Defense lawyers at the International Criminal Tribunal for Rwanda, which has been prosecuting ringleaders of the 1994 genocide, are threatening to stop participating in cases after one of their colleagues was jailed by the Rwandan government last month.

A growing number of lawyers contend that Peter Erlinder, an American who represents a senior Rwandan Army officer accused of directing death squads, was arrested for his statements at the tribunal even though he is supposed to be protected by diplomatic immunity while working for it.

Mr. Erlinder, 62, is charged with denying Rwanda’s genocide and threatening national security through his writings and speeches. Rwanda’s government argues that Mr. Erlinder’s work can “instigate riots” and “civil disobediences,” but it seems that many of the statements that the Rwandan government finds objectionable are actually part of Mr. Erlinder’s work as a lawyer in the United States and in Arusha, Tanzania, where the United Nations-backed tribunal for Rwanda is based.

So far, 11 lawyers with imminent court appearances have formally requested that the courts postpone their cases. At least 40 in total — a majority of the defense lawyers working for the tribunal — have signed a general petition saying they plan not to work unless their security can be guaranteed.

An article published today suggests that the lawyer who has been arrested might actually have been arrested because outside the ICTR he had decided to represent an opposition candidate who had pointed out the RPF also committed reciprocal atrocities during, preceding, and following the Genocide, when they were a rebel group working to overthrow the Hutu regime and wipe out the genocidaires after the events of 1994. As I discussed at length in part 1 of this series, that’s exactly what did happen, and yet she was arrested as a promoter of “genocide ideology” because she chose to speak out with the truth.

Furthermore, the lawyer in question recently filed a lawsuit, on behalf of the widows of the late presidents of Burundi and Rwanda who were killed in 1994 in an attack on the presidential plane that set the Rwandan Genocide in motion… and the lawsuit alleged (as France has in the past) that then-General Kagame had ordered the RPF’s security detachment in the capital to shoot down the plane. Since Kagame is now president, this is an extremely unpopular move to make within the ruling party’s upper ranks and was probably a serious compounding factor in his arrest. (And from what I understand, it’s much more likely that Hutu military extremists behind the coup shot the plane down, to provide the pretext to seize control and begin the killings within hours, and so this is obviously a very touchy subject with the Tutsis in power.)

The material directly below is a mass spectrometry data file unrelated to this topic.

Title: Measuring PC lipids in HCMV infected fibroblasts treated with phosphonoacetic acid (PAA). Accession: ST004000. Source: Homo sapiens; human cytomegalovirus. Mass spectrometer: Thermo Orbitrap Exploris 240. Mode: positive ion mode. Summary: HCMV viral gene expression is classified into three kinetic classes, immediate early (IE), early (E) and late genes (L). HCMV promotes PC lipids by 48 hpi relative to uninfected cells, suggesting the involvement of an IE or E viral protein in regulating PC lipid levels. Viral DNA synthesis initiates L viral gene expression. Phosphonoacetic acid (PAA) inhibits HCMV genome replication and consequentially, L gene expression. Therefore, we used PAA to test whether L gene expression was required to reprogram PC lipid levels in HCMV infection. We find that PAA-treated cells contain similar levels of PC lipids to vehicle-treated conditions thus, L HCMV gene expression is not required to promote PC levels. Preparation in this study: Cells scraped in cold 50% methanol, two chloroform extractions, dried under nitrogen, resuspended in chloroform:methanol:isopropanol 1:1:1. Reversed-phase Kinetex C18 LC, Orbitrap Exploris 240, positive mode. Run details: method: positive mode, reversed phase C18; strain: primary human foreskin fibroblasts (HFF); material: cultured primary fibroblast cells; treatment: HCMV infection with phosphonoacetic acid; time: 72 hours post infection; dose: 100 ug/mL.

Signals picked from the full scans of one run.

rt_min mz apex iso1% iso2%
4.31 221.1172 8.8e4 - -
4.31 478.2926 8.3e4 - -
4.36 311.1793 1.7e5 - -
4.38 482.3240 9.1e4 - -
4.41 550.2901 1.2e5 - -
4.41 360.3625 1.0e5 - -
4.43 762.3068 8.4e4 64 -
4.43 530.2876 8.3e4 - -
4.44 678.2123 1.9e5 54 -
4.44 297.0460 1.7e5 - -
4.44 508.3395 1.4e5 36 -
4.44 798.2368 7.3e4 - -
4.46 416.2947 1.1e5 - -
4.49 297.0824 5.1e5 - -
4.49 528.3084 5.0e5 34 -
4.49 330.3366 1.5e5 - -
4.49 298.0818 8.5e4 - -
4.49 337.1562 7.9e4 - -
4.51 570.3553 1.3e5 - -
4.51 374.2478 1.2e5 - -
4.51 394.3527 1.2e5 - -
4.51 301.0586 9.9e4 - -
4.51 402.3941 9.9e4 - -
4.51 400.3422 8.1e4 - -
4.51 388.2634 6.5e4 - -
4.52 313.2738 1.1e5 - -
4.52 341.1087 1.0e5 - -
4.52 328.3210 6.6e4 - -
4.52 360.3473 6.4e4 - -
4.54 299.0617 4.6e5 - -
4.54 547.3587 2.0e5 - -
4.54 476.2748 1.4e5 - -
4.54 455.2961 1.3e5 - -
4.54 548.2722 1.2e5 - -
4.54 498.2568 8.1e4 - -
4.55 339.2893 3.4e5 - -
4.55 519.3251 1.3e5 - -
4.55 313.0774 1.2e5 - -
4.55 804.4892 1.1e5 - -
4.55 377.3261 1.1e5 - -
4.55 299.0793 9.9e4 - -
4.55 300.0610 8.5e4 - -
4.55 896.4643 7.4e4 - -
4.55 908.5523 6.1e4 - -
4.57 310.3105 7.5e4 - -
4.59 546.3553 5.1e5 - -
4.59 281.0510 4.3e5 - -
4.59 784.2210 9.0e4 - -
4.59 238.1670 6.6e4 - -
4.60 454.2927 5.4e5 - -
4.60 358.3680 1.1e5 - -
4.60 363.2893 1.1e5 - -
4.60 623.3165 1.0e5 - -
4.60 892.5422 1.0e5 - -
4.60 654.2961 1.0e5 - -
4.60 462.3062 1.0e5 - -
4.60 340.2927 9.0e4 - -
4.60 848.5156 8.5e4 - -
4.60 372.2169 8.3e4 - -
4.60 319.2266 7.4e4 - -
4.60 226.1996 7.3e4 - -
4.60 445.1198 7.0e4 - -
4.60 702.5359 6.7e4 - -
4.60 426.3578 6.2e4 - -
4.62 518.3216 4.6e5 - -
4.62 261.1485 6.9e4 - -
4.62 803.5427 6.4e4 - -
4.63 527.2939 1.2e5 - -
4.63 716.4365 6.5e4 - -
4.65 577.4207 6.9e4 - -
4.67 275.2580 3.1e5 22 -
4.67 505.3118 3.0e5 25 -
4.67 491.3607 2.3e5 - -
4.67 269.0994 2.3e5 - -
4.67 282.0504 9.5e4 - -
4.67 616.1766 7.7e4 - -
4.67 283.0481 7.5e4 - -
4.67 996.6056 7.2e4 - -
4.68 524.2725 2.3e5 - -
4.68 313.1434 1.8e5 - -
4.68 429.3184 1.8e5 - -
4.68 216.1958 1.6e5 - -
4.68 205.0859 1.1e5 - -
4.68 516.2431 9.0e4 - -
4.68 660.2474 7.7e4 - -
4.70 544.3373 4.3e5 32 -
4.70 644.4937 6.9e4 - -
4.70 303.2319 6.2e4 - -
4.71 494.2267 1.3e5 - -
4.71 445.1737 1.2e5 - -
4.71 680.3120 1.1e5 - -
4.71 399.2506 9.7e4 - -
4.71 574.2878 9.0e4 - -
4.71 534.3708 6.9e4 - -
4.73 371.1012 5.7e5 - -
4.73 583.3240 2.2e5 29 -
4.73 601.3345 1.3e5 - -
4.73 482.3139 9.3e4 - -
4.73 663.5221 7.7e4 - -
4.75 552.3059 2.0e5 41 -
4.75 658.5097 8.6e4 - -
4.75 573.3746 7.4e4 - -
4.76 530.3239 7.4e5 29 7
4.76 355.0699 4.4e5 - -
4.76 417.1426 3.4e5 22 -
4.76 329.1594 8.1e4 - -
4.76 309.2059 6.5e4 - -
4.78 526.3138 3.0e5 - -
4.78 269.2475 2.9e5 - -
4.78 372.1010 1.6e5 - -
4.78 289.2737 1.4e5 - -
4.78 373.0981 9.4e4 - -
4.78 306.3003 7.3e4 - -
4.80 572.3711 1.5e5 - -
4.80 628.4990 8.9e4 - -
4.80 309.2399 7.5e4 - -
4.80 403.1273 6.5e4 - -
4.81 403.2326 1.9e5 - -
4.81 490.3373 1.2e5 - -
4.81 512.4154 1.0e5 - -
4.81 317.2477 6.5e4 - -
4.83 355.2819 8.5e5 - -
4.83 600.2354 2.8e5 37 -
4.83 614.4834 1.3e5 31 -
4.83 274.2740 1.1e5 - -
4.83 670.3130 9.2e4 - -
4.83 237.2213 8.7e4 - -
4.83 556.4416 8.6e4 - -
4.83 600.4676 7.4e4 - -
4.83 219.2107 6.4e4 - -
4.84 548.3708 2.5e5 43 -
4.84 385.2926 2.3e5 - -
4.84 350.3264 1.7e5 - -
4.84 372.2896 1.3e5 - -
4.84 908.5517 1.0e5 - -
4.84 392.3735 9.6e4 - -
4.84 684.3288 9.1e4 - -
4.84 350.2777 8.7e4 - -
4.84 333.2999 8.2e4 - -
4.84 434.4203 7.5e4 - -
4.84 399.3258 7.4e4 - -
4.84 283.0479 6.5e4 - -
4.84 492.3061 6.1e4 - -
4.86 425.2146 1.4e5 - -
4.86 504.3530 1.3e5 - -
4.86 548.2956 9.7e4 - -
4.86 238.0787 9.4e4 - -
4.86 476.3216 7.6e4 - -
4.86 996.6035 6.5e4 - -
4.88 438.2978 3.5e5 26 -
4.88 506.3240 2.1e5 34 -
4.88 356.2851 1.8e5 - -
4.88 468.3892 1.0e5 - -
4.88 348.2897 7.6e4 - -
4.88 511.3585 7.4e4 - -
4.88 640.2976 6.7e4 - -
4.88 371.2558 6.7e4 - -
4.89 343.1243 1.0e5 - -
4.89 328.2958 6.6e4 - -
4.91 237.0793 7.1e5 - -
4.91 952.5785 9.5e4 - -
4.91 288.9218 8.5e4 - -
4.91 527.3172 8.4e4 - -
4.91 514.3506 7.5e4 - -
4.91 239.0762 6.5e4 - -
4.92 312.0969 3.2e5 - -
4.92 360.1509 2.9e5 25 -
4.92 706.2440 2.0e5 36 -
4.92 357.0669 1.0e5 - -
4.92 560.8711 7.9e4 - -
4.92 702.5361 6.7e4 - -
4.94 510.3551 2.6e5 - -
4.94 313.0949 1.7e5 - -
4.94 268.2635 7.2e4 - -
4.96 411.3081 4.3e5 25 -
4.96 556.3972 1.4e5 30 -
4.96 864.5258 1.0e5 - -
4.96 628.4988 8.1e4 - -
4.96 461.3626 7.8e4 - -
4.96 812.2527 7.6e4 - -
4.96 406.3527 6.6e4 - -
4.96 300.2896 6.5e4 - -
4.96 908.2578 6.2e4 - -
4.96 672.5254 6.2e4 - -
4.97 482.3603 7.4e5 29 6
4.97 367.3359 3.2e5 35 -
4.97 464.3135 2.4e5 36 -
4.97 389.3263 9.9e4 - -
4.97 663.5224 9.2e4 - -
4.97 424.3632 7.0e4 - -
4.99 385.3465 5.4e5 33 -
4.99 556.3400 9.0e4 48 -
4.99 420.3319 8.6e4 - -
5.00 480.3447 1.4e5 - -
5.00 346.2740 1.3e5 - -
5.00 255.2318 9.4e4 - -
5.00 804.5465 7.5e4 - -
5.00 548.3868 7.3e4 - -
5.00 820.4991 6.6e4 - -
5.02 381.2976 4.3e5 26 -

Now, I have to state that I have no idea what this lawyer’s actual motivations are. He could very well be sympathetic to the Hutu side or he could be in it for the money (though that’s hard to believe if he’s an ICTR lawyer). Maybe he really believes that the Genocide wasn’t planned, when he says that on behalf of his clients charged with war crimes. However, he is a law professor and an international lawyer. It’s much more likely that he believes he’s just fulfilling a necessary role in a fair judicial system, which is that somebody has to represent the worst of the worst, or even just “the other side” of the story, to make sure everyone gets their day in court without making a mockery of the system. His legal statements probably don’t reflect his personal beliefs.

On balance, sure, the Rwandan Patriotic Front were almost certainly the “good guys,” if we have to pick, but that doesn’t mean they haven’t done bad things (e.g. killing Hutu civilians, destabilizing the Democratic Republic of the Congo several times), and as a political party in the post-Genocide period, they have been doing some very bad things that undermine the fledgling democracy of the country. If they continue to intimidate people and silence dissent or alternative viewpoints, they are not protecting any Rwandans or national security, but rather they are protecting themselves and their power… and the international community should be willing to criticize that and pressure the government to stop. Defense lawyers, who already face a nasty job in general, should not be facing the threat of twenty-year prison sentences just for doing their jobs to help international justice be served.

This article originally appeared on Starboard Broadside.